…But Some Still Lack Coverage

Despite the requirement that everyone have health insurance, millions of Americans still lack coverage after the rollout of Obamacare. The vast majority of those people are between the ages of 18 and 44, have low incomes, and are caught in the difficult position of having just enough income to exceed eligibility for state Medicaid, yet not enough income to afford even subsidized insurance. Most will be exempt from paying the fine, however, since the law permits those who cannot find insurance costing less than 9.5% of their income to opt of out mandated coverage. As more states increase Medicaid eligibility, the number of uninsured Americans should continue to decrease.

Improved Access to Treatment

One of the major reforms of the ACA is the elimination of “pre-existing condition” clauses that allowed insurance companies to refuse coverage, or charge much higher rates, to those with various health conditions such as heart disease, cancer or asthma. This had previously left an estimated 25 million Americans uninsured. As of 2014, no one can be denied insurance due to pre-existing or chronic medical issues.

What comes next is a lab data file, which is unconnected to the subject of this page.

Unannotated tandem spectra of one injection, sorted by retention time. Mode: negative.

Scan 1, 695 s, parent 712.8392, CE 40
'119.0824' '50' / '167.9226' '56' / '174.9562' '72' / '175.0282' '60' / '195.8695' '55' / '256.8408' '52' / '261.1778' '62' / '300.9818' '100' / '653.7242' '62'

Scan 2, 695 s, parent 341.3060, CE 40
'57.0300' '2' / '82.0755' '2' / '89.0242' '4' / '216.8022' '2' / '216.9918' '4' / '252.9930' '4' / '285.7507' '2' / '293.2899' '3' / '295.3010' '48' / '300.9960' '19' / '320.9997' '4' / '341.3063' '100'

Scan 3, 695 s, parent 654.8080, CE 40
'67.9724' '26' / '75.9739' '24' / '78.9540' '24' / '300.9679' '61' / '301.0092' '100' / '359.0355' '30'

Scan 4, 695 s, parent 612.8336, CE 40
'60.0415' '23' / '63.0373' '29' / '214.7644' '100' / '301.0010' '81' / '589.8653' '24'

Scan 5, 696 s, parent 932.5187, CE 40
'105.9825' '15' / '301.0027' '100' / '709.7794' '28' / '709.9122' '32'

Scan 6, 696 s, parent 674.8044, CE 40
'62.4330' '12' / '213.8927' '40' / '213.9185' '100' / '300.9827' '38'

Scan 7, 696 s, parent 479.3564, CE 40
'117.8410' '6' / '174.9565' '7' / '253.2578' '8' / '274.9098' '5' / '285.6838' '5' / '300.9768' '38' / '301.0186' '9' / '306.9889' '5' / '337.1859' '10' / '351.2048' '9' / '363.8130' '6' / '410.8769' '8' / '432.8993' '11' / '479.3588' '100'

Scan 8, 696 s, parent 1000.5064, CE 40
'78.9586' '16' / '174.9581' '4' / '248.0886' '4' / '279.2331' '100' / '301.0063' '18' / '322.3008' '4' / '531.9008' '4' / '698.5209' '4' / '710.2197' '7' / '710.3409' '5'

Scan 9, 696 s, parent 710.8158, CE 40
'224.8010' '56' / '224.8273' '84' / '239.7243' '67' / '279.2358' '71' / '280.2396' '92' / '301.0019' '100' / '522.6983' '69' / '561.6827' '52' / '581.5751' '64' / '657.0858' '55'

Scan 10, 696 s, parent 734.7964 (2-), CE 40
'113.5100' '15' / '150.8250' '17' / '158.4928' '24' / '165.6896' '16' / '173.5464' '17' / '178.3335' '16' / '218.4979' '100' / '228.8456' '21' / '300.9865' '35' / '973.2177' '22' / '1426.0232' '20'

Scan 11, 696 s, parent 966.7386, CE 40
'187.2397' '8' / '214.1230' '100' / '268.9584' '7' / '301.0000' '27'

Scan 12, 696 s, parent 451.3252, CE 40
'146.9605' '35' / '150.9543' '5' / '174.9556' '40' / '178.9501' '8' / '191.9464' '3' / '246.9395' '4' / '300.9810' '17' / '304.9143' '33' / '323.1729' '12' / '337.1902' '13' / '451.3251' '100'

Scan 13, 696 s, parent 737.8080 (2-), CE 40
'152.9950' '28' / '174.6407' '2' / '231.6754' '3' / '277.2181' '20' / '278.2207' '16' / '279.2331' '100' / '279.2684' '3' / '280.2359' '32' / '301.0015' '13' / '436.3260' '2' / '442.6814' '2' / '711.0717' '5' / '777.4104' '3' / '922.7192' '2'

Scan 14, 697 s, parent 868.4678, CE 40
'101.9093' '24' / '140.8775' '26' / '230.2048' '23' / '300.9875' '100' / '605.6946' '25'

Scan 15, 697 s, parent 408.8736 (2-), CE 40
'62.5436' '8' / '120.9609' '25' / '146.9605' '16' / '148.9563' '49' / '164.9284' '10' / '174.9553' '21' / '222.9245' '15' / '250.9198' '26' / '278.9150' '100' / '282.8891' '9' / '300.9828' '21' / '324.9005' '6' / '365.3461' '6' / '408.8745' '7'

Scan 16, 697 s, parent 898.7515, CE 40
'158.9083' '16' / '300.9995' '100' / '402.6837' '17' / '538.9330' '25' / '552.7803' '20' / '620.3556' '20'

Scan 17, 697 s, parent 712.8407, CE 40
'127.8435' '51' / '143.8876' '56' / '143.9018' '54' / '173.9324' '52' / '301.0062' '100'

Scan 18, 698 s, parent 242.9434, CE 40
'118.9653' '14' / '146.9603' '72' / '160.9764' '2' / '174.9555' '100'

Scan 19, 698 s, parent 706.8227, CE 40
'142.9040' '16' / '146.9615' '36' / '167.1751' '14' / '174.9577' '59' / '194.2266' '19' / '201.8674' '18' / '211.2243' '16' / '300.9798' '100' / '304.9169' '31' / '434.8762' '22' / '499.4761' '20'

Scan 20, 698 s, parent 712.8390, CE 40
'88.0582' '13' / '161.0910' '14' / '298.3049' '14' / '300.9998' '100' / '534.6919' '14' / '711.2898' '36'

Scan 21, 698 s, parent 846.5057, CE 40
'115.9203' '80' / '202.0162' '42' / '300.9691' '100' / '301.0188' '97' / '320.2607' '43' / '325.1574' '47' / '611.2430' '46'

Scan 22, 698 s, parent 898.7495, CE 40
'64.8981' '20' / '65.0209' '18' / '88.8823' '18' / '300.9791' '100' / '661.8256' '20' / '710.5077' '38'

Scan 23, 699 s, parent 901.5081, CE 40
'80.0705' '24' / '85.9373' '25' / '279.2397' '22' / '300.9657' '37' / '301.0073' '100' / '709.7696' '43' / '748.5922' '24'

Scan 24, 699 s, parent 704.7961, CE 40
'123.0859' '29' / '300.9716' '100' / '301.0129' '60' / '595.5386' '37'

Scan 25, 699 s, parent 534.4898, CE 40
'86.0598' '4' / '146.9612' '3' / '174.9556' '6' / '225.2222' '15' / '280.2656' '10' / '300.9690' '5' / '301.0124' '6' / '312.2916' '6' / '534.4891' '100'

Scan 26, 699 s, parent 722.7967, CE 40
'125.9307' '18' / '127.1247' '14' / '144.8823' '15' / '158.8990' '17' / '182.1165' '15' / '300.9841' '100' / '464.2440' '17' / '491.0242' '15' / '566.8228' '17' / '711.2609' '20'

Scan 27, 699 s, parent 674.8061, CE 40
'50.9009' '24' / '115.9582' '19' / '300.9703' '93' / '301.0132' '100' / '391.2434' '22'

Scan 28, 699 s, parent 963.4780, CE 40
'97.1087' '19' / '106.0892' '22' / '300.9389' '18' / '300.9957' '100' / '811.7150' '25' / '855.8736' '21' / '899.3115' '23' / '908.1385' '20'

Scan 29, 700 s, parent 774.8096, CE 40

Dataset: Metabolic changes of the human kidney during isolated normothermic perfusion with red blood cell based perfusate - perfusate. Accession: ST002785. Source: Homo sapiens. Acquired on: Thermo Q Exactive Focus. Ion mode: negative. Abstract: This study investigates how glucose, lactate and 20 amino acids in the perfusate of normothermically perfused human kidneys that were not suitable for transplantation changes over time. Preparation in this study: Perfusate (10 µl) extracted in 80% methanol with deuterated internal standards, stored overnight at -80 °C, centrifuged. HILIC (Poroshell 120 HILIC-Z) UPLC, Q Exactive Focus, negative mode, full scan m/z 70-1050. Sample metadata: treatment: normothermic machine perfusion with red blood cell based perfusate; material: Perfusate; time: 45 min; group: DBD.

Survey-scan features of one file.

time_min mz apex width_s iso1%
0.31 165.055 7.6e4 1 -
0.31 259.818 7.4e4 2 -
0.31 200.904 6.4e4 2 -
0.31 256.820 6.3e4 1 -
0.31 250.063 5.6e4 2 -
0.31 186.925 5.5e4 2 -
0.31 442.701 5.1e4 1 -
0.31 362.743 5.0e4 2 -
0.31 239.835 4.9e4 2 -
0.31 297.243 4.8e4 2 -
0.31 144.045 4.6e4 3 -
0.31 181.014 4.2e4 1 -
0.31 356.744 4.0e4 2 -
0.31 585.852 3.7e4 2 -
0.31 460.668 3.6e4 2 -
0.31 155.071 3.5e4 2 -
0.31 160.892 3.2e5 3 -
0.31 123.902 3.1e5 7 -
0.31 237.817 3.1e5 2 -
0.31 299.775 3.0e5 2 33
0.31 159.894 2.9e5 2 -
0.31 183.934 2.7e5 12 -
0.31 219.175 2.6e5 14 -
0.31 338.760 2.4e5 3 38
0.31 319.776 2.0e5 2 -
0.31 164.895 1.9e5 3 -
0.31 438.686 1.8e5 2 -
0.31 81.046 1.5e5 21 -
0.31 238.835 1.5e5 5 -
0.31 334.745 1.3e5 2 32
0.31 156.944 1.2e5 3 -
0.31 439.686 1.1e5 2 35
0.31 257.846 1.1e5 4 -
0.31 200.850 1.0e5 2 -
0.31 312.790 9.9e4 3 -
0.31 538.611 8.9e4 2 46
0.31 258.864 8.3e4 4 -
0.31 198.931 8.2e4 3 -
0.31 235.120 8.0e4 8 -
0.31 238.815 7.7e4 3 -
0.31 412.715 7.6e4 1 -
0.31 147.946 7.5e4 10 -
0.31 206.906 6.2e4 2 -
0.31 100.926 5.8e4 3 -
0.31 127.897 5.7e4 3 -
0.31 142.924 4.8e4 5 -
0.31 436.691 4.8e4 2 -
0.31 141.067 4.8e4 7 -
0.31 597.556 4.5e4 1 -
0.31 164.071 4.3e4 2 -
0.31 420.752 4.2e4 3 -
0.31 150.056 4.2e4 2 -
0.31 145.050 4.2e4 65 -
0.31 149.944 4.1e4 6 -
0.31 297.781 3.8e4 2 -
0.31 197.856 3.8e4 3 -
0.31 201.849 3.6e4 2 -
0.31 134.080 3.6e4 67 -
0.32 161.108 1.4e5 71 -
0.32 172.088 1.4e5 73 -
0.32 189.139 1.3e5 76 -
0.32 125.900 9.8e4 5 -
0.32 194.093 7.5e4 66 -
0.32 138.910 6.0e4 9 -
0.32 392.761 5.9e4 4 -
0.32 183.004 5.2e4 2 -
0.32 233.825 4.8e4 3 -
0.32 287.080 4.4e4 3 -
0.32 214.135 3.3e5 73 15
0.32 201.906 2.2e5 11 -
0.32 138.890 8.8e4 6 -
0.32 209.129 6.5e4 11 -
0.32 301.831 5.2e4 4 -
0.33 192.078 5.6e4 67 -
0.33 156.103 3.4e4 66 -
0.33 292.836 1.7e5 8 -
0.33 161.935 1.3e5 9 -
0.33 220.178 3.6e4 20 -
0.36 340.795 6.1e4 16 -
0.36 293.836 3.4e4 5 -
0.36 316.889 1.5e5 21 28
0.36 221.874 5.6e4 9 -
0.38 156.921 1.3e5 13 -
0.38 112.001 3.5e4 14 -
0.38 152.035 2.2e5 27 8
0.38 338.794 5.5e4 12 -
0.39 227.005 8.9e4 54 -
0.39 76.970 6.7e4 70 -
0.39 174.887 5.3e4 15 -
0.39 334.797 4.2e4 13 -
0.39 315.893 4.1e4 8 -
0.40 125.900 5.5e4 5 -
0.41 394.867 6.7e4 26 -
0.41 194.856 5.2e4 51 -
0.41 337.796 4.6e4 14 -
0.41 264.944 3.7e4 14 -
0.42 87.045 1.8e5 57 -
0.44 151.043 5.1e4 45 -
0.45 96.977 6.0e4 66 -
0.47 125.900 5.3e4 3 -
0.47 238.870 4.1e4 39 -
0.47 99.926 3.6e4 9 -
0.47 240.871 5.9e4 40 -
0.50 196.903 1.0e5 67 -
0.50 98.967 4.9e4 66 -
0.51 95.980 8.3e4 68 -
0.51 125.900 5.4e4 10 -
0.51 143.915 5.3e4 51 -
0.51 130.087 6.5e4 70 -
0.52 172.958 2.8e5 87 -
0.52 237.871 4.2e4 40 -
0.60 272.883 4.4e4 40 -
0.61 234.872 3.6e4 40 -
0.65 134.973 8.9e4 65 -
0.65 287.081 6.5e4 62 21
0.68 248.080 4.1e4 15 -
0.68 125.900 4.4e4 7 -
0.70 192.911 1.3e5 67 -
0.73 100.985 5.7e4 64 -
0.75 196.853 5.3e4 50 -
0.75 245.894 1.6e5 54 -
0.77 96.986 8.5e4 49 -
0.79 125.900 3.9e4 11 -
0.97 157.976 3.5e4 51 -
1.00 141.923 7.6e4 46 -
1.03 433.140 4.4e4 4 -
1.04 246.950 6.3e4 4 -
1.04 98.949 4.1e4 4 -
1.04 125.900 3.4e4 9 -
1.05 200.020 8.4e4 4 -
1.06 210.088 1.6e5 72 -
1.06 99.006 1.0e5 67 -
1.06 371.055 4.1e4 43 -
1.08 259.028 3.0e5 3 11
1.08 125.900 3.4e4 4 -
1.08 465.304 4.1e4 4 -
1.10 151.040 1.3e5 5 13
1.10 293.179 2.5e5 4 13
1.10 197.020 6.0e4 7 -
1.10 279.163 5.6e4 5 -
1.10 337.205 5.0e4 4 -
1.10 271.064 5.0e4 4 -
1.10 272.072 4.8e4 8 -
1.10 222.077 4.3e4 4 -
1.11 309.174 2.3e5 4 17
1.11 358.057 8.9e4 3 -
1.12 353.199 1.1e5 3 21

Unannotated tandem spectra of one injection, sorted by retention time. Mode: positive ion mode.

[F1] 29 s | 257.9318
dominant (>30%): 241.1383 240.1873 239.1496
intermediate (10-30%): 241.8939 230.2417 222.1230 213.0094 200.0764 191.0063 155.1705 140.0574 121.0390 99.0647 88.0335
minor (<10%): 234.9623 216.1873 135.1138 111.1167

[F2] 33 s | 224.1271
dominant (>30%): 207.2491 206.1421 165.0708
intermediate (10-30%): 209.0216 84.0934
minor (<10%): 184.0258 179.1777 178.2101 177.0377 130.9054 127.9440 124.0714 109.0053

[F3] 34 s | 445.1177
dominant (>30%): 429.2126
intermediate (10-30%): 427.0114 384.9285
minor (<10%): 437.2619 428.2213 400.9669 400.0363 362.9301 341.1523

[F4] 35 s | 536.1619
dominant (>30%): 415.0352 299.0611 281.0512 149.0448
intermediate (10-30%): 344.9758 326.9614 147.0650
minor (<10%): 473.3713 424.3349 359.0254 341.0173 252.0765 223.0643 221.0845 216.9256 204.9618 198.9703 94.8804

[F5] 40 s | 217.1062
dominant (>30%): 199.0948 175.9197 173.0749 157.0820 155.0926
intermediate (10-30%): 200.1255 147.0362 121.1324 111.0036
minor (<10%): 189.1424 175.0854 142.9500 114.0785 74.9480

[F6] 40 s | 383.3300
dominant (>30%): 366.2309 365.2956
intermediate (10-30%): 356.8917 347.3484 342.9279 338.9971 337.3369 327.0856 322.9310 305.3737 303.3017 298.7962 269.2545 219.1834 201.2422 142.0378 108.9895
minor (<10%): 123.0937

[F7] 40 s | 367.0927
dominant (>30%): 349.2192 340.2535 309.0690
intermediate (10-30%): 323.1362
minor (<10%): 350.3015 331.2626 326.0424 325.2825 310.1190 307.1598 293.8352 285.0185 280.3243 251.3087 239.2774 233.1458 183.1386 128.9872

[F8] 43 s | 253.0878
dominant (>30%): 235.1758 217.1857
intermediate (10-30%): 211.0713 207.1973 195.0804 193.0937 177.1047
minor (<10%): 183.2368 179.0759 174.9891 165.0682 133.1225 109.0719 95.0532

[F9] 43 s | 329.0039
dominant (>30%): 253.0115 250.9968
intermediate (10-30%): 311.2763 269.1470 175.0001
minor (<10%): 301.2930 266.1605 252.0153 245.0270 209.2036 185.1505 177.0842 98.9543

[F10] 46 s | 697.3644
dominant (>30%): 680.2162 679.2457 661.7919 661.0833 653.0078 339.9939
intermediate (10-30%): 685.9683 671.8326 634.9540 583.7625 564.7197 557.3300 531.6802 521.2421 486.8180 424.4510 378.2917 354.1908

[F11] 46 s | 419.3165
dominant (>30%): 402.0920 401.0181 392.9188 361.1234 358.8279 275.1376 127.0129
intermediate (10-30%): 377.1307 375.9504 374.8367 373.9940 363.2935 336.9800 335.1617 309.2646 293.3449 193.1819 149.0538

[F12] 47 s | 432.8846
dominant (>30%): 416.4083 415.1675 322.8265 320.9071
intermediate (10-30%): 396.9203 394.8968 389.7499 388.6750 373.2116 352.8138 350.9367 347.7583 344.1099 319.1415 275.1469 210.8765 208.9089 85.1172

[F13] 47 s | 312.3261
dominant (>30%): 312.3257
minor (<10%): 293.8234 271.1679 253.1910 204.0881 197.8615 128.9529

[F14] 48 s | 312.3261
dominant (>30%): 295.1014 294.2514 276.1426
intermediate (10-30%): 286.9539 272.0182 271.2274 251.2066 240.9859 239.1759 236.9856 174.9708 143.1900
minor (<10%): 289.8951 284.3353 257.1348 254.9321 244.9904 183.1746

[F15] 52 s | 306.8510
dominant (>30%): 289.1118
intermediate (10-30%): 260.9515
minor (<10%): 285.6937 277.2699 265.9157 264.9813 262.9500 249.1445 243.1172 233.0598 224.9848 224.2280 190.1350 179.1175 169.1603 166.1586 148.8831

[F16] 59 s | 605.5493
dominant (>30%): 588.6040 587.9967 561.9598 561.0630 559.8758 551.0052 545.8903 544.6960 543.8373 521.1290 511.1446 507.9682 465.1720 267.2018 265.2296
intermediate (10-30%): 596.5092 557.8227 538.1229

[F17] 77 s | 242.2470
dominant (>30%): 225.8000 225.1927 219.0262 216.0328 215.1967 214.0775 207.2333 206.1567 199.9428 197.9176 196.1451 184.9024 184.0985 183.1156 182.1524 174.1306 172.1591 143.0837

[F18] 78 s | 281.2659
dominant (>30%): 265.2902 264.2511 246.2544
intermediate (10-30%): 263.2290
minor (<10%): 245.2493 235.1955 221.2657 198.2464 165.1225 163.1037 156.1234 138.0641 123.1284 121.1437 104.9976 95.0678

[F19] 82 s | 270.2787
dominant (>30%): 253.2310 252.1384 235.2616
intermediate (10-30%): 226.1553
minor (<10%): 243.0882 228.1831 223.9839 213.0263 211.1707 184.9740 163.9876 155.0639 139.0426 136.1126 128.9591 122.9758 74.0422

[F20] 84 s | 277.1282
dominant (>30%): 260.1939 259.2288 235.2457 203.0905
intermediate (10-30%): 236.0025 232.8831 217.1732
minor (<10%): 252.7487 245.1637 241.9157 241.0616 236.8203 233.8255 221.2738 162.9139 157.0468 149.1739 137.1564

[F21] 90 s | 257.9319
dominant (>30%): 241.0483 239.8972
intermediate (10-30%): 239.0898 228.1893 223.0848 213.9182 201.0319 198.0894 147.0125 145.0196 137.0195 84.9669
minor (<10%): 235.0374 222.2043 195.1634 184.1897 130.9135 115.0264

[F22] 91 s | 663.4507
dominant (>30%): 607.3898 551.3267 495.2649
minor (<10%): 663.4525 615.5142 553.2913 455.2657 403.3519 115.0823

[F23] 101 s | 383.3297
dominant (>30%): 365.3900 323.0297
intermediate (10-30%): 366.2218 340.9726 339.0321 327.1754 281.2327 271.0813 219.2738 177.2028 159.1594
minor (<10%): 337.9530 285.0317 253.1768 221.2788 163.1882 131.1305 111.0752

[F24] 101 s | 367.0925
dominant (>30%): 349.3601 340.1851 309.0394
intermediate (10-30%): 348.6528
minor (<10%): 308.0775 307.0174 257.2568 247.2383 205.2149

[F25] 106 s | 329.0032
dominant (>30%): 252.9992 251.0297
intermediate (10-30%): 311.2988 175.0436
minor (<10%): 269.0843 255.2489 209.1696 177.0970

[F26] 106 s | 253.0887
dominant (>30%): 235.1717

Another benefit of Obamacare is preventative healthcare at no charge to the patient. Routine checkups, mammograms and other cancer screenings, childhood vaccinations, well-baby appointments and screenings for high cholesterol, hypertension and depression are just some of the services that insurance companies must cover without charging a co-pay or requiring the patient to have already met the annual deductible.

Yet another change is the elimination of insurance lifetime limits – set dollar amounts beyond which insurance would no longer pay for medical treatment. Though few people ever reached the limit, for the unfortunate few – usually facing extremely high healthcare costs due to a severe, chronic illness or catastrophic injury – hitting the lifetime limit meant either reduced medical care, financial hardship or more often, both. As of 2010, insurance companies can no longer name a dollar-amount-limit to coverage.

Your Rates Might Go Up – Or Go Down

If you purchase health insurance on your own -- not through an employer or a government program such as Medicaid or Medicare -- depending on what state you live in, your age and your gender, your insurance premiums might go up more than 50% -- or they could go down 20% or more. In states where insurers previously charged much higher rates to those with chronic illnesses, women or seniors, prices for insurance are likely to go up. States that already prohibited higher costs to those groups are likely to see rates fall. Overall, if you are young and in good health, you’re likelier to see a rate increase. Older or sicker Americans are likelier to have a rate decrease.